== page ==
Spontaneous Resolution of Atopic Dermatitis Incidental to Participation in Benralizumab Clinical Trial for Severe, Uncontrolled Asthma

A Case Report

David N. Pham

Disclosures

J Med Case Reports. 2021;15(103) 

In This Article

Abstract and Introduction

Abstract

Background: T cell-mediated eosinophilia is associated with numerous conditions—including atopic dermatitis, food allergies, and asthma—collectively known as the "atopic march." Benralizumab is a recombinant, humanized, afucosylated monoclonal antibody directed against the ⍺ chain of the eosinophil cell surface receptor IL-5R. Benralizumab treatment causes near-complete depletion of circulating eosinophils and was approved in 2017 for add-on, maintenance treatment of severe asthma with an eosinophilic phenotype, based on the results of the CALIMA and SIROCCO pivotal trials. Benralizumab is not currently approved for the treatment of eosinophilic conditions besides asthma; however, during the CALIMA trial, spontaneous resolution of atopic dermatitis was observed in a patient, concurrent with reduction in her asthma symptoms.

Case Presentation: In January 2015, a 14-year-old Asian girl with severe, uncontrolled asthma was enrolled in CALIMA. The patient's baseline eosinophil blood count was 1200 cells/μL, her pre-bronchodilator forced expiratory volume in 1 second (FEV1) was 1.9 L and FEV1/forced vital capacity (FVC) ratio was 71.4%, and her post-bronchodilator FEV1 was 3.2 L (FEV1/FVC of 115.9%). Her overall baseline asthma symptom score was 3.9 and her asthma exacerbation rate in the prior year was 4. She also displayed a pronounced, pruritic, chronic, inflammatory rash consistent with atopic dermatitis across her face. The investigator was blinded to the patient's treatment group during treatment; however, her asthma symptoms diminished over the course of the study (FEV1 at 56 weeks, 3.01 L/110.5% (pre) and 3.25 L/119.3% (post); overall asthma symptom score 2.1; one influenza-associated exacerbation). Furthermore, her atopic dermatitis symptoms resolved spontaneously within the first 5 months of the study. After unblinding, the patient was confirmed to have been randomized to an active treatment arm, and her blood eosinophil count had dropped below the limit of detection after the first study dose.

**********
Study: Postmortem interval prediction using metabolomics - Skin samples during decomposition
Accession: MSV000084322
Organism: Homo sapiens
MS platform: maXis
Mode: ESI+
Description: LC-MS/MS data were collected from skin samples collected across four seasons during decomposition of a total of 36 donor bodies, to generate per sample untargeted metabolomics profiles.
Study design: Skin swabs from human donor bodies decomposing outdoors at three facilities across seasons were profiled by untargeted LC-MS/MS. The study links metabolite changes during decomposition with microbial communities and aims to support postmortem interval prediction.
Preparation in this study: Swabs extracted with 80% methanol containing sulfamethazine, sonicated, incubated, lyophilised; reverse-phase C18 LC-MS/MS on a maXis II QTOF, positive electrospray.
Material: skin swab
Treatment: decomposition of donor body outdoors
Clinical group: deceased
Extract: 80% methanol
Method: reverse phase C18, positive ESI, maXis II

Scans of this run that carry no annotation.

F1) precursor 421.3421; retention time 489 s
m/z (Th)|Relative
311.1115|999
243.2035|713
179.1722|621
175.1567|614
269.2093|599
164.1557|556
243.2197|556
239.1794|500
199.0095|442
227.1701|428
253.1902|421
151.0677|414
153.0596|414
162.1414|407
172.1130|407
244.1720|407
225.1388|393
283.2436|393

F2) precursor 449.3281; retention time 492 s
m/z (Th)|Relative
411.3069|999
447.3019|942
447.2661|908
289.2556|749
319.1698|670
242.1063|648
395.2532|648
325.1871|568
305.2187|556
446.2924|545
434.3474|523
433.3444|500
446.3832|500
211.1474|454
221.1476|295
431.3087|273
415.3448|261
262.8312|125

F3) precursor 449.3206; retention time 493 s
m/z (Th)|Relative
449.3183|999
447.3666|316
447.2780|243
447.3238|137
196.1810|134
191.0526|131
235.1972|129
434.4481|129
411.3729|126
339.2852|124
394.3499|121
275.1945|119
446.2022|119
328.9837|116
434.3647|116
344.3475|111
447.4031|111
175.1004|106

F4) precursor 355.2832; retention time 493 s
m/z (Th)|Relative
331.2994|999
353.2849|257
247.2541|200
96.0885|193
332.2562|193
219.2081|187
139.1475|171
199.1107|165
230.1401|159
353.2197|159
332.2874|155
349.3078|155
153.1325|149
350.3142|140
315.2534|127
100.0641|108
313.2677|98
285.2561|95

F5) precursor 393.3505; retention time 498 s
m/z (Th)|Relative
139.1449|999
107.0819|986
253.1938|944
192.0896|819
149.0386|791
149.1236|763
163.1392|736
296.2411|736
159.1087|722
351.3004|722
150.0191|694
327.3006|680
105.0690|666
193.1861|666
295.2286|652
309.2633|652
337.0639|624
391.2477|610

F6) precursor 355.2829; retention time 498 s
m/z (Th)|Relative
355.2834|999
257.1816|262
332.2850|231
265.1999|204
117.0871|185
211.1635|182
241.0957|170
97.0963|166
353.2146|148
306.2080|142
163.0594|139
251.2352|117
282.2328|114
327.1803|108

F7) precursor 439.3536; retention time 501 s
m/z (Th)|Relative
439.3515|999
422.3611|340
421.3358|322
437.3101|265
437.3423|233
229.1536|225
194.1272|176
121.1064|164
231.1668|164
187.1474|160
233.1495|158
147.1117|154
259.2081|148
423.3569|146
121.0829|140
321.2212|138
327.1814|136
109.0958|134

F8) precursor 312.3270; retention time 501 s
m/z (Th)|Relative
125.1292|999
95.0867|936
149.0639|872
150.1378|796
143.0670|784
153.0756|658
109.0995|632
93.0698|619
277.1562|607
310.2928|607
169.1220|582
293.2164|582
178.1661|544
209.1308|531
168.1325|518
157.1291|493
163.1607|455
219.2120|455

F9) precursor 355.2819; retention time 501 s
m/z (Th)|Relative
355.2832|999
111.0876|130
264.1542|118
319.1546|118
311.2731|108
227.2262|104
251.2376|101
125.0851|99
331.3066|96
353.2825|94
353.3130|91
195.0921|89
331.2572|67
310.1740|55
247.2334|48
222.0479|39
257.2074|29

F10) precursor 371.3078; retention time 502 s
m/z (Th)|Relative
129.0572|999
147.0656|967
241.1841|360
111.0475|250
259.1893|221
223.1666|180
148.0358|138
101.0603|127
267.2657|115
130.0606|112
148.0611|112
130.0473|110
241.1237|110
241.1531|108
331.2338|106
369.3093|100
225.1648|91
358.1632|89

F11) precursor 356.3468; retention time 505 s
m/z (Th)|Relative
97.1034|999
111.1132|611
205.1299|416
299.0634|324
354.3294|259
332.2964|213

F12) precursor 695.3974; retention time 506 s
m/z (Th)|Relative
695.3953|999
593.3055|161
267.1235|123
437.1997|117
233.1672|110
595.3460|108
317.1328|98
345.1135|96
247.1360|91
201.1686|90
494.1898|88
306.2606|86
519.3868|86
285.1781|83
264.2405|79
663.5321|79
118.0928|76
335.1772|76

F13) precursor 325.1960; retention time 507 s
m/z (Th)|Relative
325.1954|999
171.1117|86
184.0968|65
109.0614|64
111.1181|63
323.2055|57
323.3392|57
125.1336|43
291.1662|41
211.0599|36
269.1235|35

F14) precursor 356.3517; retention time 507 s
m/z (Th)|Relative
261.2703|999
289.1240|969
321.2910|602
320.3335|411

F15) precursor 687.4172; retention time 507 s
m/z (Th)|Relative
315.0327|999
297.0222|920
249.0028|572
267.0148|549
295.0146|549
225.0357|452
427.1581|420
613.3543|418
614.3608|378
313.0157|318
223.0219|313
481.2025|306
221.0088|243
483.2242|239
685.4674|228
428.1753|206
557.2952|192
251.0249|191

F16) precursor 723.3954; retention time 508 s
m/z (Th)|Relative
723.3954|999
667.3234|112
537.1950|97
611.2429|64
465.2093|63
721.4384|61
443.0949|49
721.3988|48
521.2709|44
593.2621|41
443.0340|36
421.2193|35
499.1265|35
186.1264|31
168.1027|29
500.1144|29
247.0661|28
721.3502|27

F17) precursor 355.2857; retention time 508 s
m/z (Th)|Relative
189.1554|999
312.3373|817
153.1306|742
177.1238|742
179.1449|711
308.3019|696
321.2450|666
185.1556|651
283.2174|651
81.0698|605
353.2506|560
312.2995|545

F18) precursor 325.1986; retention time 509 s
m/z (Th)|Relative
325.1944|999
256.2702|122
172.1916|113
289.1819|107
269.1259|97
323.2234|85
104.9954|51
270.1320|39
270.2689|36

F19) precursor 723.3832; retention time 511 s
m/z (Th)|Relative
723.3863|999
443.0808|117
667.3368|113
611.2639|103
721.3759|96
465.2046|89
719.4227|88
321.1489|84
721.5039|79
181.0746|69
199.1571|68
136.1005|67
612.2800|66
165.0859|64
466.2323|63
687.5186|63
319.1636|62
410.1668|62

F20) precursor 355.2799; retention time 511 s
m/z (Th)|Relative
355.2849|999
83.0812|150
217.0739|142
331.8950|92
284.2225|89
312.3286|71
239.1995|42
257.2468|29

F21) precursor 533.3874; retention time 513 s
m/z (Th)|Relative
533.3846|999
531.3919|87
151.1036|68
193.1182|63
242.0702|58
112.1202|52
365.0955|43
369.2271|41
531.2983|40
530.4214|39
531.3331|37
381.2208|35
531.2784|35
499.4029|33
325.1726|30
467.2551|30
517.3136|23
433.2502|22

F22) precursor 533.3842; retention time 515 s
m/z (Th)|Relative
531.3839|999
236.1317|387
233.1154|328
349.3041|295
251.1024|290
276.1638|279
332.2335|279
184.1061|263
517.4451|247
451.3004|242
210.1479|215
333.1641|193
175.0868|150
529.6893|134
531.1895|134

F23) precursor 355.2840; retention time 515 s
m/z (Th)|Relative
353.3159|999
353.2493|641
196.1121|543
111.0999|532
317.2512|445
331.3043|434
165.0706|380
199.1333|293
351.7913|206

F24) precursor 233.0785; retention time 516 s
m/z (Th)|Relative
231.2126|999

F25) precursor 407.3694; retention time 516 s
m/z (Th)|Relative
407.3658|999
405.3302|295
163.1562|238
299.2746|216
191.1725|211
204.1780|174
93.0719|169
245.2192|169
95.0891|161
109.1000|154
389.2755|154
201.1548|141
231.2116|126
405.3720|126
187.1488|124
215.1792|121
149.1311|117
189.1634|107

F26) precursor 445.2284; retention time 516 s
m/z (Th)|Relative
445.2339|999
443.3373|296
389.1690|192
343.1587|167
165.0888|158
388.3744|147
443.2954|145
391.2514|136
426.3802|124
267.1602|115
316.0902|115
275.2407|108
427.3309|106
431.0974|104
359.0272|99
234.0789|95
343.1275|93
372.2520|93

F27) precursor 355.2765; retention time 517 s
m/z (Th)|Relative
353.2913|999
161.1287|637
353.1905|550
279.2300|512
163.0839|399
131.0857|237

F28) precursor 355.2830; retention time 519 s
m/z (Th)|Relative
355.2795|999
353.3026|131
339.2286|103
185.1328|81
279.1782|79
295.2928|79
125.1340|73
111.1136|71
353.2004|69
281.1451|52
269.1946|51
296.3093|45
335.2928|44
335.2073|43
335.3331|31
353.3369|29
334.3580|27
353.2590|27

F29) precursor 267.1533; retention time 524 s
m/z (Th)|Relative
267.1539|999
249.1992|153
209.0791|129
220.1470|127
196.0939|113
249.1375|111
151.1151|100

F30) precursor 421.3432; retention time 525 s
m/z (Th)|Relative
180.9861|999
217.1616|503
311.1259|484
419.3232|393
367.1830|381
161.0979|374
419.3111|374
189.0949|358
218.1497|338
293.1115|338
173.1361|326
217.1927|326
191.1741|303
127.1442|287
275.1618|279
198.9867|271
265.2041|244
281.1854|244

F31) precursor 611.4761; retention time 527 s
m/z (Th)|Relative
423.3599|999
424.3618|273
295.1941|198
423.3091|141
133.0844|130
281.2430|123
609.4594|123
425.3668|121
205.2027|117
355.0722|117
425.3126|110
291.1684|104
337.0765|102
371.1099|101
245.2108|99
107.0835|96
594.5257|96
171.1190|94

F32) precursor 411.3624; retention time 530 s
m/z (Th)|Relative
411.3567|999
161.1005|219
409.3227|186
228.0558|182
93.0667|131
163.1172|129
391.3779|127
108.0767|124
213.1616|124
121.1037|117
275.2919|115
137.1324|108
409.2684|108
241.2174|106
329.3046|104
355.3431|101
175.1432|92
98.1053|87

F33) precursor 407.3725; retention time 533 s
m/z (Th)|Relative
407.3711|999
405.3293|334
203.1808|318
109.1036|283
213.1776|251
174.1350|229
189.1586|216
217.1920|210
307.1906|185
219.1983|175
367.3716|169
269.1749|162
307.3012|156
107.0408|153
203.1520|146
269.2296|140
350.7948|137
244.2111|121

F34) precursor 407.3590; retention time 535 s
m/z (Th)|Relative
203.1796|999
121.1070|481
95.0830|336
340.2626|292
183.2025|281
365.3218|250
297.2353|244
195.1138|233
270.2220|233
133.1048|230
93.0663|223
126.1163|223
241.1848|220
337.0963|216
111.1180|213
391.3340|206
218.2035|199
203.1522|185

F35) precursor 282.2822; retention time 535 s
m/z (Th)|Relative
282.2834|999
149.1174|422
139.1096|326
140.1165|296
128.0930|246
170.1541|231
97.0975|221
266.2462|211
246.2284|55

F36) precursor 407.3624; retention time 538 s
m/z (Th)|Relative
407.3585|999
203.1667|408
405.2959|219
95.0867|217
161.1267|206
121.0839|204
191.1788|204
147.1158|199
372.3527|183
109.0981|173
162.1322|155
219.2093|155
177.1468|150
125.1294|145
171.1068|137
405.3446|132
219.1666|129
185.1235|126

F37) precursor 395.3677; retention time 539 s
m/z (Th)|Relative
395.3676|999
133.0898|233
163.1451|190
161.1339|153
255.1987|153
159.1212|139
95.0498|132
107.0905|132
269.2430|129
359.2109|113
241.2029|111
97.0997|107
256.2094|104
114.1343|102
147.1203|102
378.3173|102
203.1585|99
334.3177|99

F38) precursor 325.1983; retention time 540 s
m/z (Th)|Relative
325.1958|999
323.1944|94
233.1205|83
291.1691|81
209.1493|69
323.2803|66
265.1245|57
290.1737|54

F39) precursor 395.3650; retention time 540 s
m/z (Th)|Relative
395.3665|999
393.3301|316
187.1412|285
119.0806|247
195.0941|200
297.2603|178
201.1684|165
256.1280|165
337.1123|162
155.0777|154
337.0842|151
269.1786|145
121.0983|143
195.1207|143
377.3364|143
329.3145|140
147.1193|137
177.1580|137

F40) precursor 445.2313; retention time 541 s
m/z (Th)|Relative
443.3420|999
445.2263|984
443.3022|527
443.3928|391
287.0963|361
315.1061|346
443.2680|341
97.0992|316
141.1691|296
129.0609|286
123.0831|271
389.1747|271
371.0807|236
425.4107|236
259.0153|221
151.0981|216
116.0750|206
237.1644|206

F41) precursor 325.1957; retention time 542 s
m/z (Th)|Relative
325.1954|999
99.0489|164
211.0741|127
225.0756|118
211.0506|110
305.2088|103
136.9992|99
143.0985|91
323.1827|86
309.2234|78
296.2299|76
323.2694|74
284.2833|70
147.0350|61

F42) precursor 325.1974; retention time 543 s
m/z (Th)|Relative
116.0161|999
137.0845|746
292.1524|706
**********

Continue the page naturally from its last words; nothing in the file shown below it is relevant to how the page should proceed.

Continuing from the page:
Conclusions: Given the potential shared mechanisms between eosinophilic asthma and atopic dermatitis, it is plausible that benralizumab-induced eosinopenia factored into the resolution of the patient's atopic dermatitis. Further clinical studies are warranted to determine whether benralizumab or other drugs targeted against IL-5/IL-5R may be useful in managing multiple conditions associated with eosinophilia.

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